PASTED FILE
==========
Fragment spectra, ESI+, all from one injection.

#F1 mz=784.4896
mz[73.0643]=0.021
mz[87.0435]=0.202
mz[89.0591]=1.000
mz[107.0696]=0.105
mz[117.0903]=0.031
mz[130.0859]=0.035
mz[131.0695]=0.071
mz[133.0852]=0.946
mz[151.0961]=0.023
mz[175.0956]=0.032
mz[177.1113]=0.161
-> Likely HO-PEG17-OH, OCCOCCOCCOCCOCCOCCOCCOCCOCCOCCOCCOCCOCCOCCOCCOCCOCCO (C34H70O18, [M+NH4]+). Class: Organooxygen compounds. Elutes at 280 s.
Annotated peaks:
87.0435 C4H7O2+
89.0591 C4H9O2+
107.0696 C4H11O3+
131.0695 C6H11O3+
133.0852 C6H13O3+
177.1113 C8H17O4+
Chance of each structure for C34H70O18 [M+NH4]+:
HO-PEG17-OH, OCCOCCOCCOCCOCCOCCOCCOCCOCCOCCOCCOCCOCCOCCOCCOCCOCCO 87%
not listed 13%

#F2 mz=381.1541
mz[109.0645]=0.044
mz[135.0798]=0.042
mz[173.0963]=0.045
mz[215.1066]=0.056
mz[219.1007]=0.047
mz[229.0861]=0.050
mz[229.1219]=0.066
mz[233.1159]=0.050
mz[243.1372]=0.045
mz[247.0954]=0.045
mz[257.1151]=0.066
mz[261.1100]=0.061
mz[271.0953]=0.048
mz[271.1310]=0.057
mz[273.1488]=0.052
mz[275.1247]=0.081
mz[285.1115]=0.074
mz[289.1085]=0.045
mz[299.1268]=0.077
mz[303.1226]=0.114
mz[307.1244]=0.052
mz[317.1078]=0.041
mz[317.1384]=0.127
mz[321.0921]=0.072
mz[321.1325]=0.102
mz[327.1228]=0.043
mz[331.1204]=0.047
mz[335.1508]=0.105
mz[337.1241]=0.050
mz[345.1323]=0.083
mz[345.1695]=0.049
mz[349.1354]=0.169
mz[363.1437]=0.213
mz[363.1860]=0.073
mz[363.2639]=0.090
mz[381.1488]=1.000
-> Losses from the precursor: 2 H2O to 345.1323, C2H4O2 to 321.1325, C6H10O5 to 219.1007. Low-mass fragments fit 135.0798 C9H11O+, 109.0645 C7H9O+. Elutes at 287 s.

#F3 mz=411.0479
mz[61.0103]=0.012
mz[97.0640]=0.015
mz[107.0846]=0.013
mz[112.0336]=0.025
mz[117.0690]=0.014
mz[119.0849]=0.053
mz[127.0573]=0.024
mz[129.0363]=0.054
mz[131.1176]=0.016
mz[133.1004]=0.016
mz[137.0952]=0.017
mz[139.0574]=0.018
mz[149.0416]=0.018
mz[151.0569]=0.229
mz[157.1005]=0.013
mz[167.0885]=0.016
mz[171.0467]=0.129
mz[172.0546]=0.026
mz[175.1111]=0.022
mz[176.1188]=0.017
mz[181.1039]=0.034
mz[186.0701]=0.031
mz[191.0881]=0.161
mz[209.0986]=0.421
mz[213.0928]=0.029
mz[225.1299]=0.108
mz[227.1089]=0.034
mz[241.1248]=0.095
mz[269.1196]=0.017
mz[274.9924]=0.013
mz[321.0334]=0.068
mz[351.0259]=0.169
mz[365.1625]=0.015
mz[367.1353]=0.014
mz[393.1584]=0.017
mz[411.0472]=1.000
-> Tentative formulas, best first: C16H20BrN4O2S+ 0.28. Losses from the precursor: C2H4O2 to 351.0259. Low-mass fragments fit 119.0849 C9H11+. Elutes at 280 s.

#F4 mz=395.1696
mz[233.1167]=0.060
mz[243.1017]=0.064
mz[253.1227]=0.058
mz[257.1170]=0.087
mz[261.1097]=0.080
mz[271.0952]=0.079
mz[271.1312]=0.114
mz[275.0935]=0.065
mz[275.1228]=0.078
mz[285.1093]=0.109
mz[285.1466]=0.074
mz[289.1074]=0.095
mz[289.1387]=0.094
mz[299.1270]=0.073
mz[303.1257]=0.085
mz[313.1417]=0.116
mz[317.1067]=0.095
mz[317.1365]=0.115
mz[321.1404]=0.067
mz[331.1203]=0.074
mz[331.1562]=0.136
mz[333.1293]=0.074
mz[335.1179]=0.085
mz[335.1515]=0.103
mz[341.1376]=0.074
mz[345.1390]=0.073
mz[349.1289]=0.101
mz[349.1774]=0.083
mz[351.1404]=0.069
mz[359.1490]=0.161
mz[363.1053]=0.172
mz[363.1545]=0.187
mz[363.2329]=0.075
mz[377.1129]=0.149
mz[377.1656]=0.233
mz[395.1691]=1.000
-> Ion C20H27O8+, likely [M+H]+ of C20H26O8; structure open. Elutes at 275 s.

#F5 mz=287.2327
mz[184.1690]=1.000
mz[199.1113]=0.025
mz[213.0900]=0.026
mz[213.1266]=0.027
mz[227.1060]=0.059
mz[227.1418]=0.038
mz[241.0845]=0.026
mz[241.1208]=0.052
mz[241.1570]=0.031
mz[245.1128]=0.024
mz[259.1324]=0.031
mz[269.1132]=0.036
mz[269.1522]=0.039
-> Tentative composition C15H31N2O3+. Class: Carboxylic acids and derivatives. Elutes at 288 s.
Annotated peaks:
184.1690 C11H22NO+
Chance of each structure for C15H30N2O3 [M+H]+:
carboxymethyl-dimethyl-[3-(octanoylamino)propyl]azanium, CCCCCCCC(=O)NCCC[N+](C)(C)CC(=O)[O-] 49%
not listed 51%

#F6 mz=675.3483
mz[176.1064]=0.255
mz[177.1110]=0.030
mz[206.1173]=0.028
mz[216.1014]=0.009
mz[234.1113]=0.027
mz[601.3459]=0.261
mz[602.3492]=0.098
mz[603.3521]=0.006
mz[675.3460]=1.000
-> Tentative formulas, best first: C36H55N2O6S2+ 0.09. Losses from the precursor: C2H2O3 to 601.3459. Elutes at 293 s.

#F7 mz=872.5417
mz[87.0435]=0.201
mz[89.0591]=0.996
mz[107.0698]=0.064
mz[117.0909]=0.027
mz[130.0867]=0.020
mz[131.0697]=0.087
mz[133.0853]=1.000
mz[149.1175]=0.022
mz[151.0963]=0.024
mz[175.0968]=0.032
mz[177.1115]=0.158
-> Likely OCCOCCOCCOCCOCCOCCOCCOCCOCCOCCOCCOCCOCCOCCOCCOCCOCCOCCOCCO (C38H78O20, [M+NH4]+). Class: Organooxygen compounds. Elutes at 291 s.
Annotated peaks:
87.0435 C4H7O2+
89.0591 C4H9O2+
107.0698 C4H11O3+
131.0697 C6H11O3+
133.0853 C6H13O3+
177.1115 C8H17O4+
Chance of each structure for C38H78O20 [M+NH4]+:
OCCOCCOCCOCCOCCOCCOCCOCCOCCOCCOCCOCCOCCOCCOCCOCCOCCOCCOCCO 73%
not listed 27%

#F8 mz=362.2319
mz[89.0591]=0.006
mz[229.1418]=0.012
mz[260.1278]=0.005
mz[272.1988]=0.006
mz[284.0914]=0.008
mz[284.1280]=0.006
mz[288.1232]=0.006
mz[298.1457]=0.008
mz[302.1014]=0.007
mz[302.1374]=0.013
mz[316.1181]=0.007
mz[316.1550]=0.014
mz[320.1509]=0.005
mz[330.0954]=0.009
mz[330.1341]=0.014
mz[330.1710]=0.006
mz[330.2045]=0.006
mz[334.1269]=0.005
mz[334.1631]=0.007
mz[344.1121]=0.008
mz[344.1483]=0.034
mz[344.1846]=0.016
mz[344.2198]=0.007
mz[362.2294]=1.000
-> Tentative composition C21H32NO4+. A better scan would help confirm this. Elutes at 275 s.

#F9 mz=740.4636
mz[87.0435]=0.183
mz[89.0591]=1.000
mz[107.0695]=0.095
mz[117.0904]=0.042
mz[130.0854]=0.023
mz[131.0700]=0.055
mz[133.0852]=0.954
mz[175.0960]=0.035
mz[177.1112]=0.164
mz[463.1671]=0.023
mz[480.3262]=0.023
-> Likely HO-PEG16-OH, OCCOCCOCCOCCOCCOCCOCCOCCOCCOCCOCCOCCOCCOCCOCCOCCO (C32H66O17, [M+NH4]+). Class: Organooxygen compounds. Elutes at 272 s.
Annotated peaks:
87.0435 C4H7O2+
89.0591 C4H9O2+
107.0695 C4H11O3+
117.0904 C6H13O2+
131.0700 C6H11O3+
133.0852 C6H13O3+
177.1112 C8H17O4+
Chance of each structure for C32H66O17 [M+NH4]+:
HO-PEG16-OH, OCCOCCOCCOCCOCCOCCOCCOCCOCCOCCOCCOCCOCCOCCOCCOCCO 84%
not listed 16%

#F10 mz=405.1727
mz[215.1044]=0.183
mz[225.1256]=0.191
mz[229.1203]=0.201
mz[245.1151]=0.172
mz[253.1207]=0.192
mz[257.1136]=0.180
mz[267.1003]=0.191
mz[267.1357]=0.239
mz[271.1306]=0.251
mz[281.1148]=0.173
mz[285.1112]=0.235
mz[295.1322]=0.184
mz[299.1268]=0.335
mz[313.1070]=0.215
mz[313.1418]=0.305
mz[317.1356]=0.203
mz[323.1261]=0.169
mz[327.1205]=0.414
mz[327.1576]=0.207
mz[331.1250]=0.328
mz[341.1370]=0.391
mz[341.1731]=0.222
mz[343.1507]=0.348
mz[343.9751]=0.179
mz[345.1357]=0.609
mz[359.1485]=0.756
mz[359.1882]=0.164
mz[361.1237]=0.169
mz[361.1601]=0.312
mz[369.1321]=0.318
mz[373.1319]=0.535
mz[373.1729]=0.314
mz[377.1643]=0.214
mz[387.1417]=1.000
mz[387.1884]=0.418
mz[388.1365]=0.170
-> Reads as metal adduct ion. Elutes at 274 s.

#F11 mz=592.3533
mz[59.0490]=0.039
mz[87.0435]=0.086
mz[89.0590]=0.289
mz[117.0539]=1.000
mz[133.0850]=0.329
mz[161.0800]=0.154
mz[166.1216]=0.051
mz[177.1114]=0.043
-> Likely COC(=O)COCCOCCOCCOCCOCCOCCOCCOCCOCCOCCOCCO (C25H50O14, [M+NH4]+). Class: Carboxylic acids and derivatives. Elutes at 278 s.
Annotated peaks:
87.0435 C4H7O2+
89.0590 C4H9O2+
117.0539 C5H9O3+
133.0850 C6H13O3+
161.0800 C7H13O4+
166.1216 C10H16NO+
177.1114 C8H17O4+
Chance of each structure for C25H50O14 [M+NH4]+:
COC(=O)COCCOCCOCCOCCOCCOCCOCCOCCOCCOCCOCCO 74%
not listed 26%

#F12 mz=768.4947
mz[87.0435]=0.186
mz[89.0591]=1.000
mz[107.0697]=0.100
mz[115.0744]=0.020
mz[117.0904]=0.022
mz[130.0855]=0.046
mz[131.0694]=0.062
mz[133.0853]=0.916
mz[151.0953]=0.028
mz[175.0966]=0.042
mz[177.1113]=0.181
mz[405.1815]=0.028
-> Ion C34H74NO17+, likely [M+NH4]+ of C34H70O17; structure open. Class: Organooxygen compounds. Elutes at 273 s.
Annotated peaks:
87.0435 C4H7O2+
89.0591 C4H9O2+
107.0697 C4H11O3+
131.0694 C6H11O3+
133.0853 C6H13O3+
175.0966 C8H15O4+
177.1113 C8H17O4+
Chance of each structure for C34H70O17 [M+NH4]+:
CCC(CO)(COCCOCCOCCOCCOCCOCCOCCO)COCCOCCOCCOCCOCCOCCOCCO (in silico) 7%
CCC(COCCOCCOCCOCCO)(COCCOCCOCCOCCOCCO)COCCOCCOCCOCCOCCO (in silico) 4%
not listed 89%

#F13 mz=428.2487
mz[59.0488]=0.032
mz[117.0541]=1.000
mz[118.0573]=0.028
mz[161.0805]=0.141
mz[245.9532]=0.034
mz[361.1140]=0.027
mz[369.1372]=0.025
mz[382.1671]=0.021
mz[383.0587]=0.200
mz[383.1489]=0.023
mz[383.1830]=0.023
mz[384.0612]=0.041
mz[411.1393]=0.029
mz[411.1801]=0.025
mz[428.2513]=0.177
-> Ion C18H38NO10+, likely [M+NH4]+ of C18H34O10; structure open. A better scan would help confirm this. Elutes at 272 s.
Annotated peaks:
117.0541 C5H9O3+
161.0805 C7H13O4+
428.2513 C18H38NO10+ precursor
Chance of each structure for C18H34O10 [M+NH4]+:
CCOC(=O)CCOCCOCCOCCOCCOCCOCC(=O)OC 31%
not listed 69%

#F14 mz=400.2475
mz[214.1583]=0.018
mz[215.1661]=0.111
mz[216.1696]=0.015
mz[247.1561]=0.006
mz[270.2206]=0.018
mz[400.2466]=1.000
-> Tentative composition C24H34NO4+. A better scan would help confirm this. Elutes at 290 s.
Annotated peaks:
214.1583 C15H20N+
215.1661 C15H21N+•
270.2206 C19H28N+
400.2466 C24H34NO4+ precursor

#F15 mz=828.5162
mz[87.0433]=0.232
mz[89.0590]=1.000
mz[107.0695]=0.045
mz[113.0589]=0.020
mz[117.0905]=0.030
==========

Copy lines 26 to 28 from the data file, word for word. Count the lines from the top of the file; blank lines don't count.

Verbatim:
mz[109.0645]=0.044
mz[135.0798]=0.042
mz[173.0963]=0.045